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Earth Day Sermon

                                                                                 Earth Day Sermon

I have a screen saver on my computer at home. A few weeks ago I noticed that one of my sons had changed the screen saver to photos taken in space by some important satellite and I have to say the pictures are stunning, unbelievable, simply remarkable.

But there is one photo that holds me like no other. It is the one many of you have seen, the photo of earth, floating there against a deep blue sea of stars - this one was not taken by a robot satellite, it was taken by astronaut Bill Anders on Apollo Mission 8 in 1968 , and it stunned the world. It was the first time human beings had seen the earth from space, the first time we had seen earth as it is - a smallish, marbled globe, holding all that we know and will ever know here. That one photo changed the way human beings understood the earth and because of that understanding it changed how we live on the earth. The first Earth Day was one of the direct results, in 1970. Anders said, “We came all this way to explore the moon, and the most important thing is that we discovered the Earth."

The other night that photo came up while I was visiting with one of my sons; it grabbed his attention, and then he said, “Did you know that every astronaut who ever goes into space comes back claiming they have had a spiritual conversion?” And I said, “No. I did not know that.” “Yes,” he said, “they come back believing there has to be a God.”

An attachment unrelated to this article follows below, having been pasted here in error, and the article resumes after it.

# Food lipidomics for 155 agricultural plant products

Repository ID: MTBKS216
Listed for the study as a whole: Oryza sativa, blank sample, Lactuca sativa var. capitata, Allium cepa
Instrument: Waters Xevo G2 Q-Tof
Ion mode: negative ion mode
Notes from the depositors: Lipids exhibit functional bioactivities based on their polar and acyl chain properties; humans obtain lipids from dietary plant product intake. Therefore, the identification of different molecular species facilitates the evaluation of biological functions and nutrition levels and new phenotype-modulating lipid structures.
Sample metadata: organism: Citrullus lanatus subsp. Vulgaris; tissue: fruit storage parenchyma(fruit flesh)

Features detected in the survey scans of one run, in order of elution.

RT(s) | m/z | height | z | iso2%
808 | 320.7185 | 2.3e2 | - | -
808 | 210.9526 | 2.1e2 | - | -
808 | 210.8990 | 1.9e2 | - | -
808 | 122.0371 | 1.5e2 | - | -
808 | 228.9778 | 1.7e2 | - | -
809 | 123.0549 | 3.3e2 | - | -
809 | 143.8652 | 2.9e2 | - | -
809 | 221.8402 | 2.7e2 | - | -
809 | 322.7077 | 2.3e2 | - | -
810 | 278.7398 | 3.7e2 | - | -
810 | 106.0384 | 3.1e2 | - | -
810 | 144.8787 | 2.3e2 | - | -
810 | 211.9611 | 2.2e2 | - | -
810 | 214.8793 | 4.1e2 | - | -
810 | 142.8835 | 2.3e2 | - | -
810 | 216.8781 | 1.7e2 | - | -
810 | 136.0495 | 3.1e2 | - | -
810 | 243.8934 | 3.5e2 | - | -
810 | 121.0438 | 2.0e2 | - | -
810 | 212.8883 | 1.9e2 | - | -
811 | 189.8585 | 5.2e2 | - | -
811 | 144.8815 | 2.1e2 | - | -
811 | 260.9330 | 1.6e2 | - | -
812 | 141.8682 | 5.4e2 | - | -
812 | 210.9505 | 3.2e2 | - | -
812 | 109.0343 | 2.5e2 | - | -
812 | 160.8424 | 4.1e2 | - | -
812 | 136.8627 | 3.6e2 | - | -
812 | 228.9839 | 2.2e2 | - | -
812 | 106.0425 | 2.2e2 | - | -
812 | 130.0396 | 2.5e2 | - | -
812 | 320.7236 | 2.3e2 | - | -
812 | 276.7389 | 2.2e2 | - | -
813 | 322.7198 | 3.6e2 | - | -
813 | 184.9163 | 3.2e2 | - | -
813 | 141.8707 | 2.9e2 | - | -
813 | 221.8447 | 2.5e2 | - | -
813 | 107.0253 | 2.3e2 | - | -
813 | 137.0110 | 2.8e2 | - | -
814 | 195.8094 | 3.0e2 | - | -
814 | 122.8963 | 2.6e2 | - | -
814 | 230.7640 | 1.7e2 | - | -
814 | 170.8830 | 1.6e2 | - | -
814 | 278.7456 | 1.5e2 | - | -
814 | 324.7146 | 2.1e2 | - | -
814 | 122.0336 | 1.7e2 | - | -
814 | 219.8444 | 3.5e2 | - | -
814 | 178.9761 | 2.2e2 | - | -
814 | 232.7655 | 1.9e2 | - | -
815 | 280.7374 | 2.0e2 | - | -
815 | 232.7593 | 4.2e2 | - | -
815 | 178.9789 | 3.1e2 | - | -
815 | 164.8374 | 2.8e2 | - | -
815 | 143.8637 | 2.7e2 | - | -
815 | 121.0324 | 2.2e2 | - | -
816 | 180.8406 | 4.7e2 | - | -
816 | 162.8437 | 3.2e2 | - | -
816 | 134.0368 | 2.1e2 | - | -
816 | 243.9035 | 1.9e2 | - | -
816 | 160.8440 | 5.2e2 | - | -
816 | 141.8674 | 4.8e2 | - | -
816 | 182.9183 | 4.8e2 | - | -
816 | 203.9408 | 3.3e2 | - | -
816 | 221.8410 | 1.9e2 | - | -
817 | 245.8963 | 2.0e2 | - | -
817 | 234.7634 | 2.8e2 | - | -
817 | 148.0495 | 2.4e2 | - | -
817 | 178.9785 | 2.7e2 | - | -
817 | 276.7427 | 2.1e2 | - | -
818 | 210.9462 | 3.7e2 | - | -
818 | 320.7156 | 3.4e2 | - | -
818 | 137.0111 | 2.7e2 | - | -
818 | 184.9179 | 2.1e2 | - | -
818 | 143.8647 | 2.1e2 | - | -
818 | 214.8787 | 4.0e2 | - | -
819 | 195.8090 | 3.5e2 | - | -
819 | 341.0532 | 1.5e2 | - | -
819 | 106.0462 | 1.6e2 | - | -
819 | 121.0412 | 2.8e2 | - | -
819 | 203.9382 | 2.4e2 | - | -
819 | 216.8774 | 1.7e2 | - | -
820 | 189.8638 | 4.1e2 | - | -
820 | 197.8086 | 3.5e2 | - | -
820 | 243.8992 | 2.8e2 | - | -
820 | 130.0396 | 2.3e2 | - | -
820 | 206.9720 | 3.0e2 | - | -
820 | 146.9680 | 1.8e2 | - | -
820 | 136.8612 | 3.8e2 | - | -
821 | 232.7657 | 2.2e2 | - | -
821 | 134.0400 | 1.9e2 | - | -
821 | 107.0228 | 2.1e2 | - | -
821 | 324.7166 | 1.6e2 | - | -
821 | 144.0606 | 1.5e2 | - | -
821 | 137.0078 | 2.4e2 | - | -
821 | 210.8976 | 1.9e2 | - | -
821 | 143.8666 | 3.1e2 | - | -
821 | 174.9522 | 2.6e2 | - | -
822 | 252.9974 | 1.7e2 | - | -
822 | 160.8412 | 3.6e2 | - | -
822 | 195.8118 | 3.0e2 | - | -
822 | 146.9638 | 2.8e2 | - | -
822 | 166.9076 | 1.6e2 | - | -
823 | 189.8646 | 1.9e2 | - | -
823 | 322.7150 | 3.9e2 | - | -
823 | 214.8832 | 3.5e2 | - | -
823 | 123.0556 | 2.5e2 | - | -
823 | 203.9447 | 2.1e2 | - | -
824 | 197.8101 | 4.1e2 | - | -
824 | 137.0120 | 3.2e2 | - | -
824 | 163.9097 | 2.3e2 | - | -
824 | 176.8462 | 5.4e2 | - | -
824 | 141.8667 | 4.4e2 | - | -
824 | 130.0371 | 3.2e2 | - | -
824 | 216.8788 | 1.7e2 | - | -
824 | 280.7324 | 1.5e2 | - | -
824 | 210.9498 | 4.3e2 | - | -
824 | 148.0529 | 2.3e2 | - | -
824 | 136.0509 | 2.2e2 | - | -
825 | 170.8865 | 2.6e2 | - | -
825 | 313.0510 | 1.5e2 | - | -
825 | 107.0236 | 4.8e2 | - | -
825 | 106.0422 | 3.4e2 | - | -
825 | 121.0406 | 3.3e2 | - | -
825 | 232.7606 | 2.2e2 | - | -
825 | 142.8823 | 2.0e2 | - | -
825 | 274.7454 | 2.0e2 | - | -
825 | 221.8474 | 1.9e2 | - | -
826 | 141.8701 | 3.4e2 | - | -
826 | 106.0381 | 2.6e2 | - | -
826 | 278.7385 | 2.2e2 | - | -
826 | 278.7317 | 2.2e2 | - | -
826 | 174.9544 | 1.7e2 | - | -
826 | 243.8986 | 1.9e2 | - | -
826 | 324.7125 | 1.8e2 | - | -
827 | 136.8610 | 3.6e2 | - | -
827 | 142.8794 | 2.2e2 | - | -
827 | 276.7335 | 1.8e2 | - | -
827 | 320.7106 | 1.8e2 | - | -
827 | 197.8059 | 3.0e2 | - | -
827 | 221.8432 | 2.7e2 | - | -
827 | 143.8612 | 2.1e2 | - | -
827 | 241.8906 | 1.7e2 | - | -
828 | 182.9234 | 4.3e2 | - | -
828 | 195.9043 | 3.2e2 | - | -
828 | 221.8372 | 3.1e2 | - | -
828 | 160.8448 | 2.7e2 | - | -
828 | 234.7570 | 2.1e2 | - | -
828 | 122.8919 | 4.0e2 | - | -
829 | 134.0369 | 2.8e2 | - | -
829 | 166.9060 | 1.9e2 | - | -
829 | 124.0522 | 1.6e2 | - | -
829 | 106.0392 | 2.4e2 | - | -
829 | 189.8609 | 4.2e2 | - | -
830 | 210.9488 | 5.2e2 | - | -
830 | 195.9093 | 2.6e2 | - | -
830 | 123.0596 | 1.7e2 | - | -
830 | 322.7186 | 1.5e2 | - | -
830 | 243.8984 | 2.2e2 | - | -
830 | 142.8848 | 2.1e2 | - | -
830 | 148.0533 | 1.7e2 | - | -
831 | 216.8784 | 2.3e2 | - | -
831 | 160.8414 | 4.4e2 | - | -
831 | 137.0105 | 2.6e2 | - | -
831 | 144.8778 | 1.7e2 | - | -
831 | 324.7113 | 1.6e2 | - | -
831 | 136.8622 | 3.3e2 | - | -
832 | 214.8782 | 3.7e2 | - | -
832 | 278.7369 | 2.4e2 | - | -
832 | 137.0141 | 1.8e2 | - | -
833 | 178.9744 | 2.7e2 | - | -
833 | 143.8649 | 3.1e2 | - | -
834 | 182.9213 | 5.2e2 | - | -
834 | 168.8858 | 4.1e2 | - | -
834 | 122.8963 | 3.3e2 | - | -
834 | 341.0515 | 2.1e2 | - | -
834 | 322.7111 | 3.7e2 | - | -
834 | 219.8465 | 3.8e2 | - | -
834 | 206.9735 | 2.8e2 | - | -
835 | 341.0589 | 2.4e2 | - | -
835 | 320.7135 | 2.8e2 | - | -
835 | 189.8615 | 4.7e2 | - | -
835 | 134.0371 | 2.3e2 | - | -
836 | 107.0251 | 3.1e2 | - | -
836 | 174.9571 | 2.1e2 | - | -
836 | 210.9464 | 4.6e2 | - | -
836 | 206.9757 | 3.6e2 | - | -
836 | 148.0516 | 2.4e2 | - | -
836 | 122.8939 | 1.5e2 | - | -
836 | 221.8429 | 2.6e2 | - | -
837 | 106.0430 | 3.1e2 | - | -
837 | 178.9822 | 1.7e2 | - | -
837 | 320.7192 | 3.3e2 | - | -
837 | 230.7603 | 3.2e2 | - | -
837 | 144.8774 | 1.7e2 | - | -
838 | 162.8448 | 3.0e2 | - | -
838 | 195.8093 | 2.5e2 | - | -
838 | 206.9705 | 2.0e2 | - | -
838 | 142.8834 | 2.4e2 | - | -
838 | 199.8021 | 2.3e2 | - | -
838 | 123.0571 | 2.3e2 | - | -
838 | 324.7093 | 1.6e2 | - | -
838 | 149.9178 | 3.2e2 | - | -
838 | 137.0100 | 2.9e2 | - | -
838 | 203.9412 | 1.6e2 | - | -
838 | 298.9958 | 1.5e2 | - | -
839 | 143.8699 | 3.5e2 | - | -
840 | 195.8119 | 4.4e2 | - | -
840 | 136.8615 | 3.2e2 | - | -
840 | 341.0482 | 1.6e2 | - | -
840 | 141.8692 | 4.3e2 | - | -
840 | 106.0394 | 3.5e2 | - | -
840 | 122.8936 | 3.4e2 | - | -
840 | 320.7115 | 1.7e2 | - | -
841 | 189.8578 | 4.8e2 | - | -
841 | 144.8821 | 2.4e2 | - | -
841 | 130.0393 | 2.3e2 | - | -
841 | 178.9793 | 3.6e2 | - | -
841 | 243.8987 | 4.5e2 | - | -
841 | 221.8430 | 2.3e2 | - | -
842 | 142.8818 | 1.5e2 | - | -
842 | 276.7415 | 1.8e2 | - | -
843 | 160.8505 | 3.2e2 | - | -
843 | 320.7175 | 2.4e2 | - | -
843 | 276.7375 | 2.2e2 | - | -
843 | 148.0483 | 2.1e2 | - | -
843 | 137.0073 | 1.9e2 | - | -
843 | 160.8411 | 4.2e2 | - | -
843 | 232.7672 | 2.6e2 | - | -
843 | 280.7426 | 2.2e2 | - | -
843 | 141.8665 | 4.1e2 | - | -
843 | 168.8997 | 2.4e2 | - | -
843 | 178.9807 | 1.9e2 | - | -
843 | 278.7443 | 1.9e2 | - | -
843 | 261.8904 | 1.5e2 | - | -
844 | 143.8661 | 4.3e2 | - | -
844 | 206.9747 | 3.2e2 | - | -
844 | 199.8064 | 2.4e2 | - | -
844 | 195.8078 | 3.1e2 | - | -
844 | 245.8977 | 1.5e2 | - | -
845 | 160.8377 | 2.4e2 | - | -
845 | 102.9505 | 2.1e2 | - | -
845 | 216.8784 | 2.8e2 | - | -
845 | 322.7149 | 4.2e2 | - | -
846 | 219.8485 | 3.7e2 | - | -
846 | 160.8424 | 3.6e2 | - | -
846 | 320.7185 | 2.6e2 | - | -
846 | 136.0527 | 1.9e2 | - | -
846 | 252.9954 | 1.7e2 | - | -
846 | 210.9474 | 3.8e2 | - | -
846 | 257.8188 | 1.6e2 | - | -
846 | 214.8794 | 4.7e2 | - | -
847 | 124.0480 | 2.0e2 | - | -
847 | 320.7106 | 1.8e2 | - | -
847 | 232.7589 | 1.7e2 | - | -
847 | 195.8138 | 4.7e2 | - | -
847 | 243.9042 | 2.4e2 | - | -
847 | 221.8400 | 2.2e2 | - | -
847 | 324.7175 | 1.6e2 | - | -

I believe there is a reason our holy scripture begins with the story of God breathing across the void creating the heavens and the earth, breathing across the earth calling into life the night and the day, plants and animals; breathing to life humankind imprinted with the image of the Creator. Casting a loving eye on all that God had created, God saw that it was good, very good - it was and is, earth, our fragile island home.

Scripture will go on to explain to us that we cannot be in right relationship with God unless we are in right relationship with the land. In the Hebrew, the “land” means all that is: the ground, the trees and plants, the rivers and seas, the animals and all other human beings, even the air we breathe. All of it. God imagined an astonishing world of beauty and plenty for all of us; it is our gift.

You know, I have a confession to make. Out of all the sermons I have heard, I only remember one (present company excluded, of course!) The sermon was given by Ellen Davis, an OT professor at the seminary. She was preaching from Hebrew scripture and she said, “One day, in the fullness of time, all of creation will be given its voice and we will be called to sit down at table and listen, really listen, and hear the pain we have caused.” In that moment, I will never forget, I suddenly knew that I would have to hear the sadness, the absolute unrelenting sadness and pain I had caused by abusing the finest gift I had ever been entrusted with: earth.

I imagined hearing the ocean weeping as it was clogged with billions, literally billions of pounds of trash I had helped dump into it; the air choked with pollution I had pumped out; I would hear the pain of trees being clear-cut and mountains being reduced to sludge; I would hear icebergs melting, ground water rotting and I would have to hear the cries of animals being eaten into extinction. I would hear the hunger of mothers and fathers and the thirst of small children, 5000 who die everyday for want of clean water while I let the tap run just so the water I drink will be colder. I was devastated.

Truthfully, I was also completely overwhelmed. How could I do anything about this, I wondered? Was I being asked to change my whole life? And anyway, what could one person like me really do that would make any difference at all? But that sermon was the beginning for me; the first tiny ray of light urging me to wake up to the way I lived; to embrace what I did with awareness and responsibility; it was a wake up call like no other I have ever had and it is never easy to wake up.